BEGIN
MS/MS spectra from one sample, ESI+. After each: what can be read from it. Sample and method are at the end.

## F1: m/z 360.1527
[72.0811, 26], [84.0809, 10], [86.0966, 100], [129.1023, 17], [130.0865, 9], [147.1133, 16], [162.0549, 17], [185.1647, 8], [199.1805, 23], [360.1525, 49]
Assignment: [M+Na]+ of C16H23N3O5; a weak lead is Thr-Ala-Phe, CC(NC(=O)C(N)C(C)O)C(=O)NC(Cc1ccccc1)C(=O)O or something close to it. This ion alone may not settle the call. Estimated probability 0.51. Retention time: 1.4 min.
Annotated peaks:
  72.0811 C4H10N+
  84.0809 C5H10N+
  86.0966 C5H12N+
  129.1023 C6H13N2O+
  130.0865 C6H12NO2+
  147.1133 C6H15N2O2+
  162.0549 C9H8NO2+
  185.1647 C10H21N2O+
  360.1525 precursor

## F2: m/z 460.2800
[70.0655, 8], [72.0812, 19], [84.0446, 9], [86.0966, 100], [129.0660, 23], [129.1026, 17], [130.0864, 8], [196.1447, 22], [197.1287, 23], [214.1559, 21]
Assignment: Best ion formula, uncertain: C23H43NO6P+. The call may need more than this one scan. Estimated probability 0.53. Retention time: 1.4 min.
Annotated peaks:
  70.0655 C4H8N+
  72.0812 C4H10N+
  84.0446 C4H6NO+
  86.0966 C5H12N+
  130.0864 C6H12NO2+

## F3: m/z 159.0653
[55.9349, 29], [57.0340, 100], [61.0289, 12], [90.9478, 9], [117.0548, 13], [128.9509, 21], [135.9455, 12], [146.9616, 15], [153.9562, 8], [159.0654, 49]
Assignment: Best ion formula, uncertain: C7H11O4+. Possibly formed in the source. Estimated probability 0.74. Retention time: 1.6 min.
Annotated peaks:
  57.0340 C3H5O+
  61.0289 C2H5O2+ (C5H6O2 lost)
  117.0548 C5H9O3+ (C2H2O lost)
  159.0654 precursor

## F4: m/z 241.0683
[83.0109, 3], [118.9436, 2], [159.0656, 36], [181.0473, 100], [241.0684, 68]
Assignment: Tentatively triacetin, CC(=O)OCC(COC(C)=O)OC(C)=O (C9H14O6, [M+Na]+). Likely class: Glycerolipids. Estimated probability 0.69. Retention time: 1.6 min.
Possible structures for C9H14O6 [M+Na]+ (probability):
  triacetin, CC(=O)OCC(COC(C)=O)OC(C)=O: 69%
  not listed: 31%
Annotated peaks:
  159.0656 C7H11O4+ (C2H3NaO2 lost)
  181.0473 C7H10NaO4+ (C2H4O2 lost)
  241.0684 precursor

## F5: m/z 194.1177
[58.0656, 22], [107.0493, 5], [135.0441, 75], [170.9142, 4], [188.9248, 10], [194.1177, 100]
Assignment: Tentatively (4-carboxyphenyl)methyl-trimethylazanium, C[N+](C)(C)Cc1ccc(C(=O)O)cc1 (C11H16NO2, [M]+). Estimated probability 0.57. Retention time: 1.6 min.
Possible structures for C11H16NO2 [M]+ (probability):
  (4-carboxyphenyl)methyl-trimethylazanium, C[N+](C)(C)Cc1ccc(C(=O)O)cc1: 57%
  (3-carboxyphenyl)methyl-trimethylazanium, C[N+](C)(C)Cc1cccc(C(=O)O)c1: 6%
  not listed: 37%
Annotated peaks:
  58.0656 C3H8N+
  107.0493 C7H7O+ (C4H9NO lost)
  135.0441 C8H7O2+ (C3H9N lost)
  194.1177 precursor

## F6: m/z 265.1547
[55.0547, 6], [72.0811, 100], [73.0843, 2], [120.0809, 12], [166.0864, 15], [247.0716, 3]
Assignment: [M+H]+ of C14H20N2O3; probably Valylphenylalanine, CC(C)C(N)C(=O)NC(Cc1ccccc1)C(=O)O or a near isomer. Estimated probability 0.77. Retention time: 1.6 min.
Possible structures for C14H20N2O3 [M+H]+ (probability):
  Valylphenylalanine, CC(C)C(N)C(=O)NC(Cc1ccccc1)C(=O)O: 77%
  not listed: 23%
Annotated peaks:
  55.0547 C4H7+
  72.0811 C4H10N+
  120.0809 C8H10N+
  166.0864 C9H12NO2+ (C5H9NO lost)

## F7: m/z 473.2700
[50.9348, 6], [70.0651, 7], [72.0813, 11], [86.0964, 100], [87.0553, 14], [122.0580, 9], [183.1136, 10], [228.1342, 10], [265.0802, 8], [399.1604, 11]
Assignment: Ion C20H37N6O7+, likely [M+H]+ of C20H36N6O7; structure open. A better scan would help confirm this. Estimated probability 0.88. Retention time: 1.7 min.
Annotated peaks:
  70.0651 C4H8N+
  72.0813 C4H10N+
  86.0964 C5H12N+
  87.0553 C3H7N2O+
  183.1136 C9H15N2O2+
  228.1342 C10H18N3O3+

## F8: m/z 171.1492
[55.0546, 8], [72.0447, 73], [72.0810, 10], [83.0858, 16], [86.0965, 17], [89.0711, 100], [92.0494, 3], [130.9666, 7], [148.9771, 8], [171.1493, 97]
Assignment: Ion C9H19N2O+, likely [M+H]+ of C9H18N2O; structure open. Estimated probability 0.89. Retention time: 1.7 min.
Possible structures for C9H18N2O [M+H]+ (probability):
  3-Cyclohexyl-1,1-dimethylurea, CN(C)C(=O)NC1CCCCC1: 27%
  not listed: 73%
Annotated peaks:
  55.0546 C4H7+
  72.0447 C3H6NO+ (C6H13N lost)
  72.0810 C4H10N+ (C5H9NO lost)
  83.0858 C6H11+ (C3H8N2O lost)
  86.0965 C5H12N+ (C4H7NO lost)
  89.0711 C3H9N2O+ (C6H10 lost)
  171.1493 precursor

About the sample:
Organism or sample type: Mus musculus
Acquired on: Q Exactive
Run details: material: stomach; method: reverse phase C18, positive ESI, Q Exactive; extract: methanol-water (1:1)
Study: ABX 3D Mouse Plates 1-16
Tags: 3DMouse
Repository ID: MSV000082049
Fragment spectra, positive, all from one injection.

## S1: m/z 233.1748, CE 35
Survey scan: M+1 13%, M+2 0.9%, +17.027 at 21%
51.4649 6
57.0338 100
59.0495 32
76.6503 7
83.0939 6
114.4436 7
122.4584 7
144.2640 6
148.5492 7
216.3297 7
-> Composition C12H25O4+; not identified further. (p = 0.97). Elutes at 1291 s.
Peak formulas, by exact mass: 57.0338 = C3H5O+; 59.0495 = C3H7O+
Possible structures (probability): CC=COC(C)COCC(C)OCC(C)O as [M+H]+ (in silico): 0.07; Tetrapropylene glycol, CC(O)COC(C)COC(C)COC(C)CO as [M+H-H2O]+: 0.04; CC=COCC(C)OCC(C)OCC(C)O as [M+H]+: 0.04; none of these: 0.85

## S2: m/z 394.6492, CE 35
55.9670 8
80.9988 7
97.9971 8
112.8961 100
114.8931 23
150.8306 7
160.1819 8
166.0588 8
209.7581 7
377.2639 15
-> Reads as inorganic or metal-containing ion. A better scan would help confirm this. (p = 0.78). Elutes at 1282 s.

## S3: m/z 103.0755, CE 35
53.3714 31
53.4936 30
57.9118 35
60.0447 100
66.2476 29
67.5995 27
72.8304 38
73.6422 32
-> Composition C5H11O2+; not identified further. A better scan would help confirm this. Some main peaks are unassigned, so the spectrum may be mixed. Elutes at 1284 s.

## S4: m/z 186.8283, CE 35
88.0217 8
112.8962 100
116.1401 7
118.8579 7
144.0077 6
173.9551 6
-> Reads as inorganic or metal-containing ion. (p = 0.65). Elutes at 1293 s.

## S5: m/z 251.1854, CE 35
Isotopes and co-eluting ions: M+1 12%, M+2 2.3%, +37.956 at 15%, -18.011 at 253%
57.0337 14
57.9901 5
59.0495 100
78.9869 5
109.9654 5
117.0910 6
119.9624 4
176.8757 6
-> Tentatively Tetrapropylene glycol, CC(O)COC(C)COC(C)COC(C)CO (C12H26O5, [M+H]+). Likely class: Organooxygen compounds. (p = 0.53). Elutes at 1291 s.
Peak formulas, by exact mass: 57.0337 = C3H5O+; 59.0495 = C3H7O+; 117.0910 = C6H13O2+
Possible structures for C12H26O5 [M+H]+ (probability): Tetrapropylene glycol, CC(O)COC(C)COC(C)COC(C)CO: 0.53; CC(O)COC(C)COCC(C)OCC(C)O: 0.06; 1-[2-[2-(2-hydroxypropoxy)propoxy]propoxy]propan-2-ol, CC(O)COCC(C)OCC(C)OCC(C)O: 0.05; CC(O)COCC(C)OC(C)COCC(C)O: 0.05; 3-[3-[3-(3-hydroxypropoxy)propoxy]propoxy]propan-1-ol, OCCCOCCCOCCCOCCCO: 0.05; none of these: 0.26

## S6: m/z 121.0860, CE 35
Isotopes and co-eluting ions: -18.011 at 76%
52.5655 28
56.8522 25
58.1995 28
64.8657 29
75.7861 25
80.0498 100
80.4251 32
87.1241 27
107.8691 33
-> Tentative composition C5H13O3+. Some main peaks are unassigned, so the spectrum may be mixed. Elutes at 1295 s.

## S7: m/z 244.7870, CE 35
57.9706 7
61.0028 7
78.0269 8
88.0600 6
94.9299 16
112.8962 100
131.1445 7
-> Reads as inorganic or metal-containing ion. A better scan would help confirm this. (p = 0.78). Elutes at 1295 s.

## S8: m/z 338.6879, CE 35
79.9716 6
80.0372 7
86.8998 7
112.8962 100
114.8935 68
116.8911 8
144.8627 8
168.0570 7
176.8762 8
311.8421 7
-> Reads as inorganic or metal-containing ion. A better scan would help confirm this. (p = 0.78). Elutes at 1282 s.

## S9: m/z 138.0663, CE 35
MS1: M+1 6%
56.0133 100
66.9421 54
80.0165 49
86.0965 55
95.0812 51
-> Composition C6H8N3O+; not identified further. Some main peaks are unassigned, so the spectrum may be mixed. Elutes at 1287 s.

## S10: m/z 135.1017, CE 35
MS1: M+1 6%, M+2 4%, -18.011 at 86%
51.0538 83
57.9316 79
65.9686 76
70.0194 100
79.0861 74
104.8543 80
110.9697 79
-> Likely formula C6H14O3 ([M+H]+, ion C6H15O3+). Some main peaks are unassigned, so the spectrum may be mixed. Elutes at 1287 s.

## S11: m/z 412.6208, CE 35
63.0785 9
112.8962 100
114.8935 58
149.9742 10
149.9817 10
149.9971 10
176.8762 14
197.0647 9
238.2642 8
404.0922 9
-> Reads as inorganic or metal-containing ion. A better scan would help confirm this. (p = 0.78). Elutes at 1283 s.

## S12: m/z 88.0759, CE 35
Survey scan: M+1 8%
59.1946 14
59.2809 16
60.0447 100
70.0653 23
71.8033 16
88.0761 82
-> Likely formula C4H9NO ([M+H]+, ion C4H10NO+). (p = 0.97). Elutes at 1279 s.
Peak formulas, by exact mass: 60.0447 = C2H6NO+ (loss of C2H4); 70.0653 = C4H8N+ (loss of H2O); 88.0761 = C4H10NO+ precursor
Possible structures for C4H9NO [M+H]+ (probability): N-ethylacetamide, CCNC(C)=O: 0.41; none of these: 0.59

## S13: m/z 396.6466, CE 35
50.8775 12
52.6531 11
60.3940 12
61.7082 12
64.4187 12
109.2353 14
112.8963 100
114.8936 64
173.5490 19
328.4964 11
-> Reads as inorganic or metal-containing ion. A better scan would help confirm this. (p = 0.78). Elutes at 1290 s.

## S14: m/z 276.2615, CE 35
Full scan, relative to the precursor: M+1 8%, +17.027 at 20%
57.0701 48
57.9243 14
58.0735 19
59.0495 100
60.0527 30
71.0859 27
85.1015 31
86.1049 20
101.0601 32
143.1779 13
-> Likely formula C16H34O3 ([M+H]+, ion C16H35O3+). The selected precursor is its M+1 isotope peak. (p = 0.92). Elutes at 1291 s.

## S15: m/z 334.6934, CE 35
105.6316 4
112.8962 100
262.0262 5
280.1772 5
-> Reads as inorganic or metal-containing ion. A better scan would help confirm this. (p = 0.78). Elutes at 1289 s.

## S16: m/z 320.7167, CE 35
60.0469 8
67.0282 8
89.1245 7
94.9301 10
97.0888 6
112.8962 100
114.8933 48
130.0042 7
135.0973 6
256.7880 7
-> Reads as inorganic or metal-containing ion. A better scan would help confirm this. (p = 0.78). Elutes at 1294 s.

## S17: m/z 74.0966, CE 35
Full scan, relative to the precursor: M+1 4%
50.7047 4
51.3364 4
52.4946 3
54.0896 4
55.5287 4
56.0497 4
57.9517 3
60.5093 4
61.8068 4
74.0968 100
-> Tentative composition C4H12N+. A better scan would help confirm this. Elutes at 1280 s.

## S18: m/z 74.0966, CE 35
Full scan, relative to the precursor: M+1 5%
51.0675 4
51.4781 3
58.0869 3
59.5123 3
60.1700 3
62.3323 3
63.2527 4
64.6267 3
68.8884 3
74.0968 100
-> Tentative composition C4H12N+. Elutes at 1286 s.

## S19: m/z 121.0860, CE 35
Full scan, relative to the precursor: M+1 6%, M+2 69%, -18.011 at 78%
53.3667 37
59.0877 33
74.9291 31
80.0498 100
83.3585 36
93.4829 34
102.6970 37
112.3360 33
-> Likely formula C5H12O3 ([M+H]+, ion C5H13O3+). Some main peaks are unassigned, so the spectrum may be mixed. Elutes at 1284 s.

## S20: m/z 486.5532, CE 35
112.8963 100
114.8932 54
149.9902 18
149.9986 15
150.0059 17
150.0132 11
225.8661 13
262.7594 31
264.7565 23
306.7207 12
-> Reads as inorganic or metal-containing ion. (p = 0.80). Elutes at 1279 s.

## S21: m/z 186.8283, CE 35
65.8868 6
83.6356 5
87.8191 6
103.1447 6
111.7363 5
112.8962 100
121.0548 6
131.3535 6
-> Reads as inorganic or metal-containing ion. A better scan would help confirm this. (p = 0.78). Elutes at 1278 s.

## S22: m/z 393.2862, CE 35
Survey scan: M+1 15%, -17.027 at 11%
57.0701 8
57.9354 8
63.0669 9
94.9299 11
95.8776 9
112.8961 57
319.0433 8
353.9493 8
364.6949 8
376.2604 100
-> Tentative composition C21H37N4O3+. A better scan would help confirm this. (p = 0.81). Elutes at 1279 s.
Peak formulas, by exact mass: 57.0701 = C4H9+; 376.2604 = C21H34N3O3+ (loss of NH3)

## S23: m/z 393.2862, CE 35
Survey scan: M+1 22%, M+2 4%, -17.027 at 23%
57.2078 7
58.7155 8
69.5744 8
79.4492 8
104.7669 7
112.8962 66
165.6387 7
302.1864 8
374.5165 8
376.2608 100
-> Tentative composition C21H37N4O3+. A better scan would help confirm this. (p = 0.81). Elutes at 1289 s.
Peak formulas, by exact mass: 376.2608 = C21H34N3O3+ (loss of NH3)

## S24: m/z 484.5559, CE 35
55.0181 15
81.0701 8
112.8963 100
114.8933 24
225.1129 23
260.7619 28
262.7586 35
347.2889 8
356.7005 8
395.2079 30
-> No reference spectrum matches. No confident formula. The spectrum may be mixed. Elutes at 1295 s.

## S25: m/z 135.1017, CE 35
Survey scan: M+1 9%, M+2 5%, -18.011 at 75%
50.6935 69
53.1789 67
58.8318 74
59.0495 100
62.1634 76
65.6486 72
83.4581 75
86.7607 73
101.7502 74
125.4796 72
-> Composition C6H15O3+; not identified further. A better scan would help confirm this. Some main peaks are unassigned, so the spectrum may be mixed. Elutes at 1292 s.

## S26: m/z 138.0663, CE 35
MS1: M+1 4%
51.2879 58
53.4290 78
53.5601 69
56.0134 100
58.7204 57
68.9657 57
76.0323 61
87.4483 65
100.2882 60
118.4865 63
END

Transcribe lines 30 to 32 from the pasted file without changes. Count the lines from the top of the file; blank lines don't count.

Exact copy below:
  117.0548 C5H9O3+ (C2H2O lost)
  159.0654 precursor

## F4: m/z 241.0683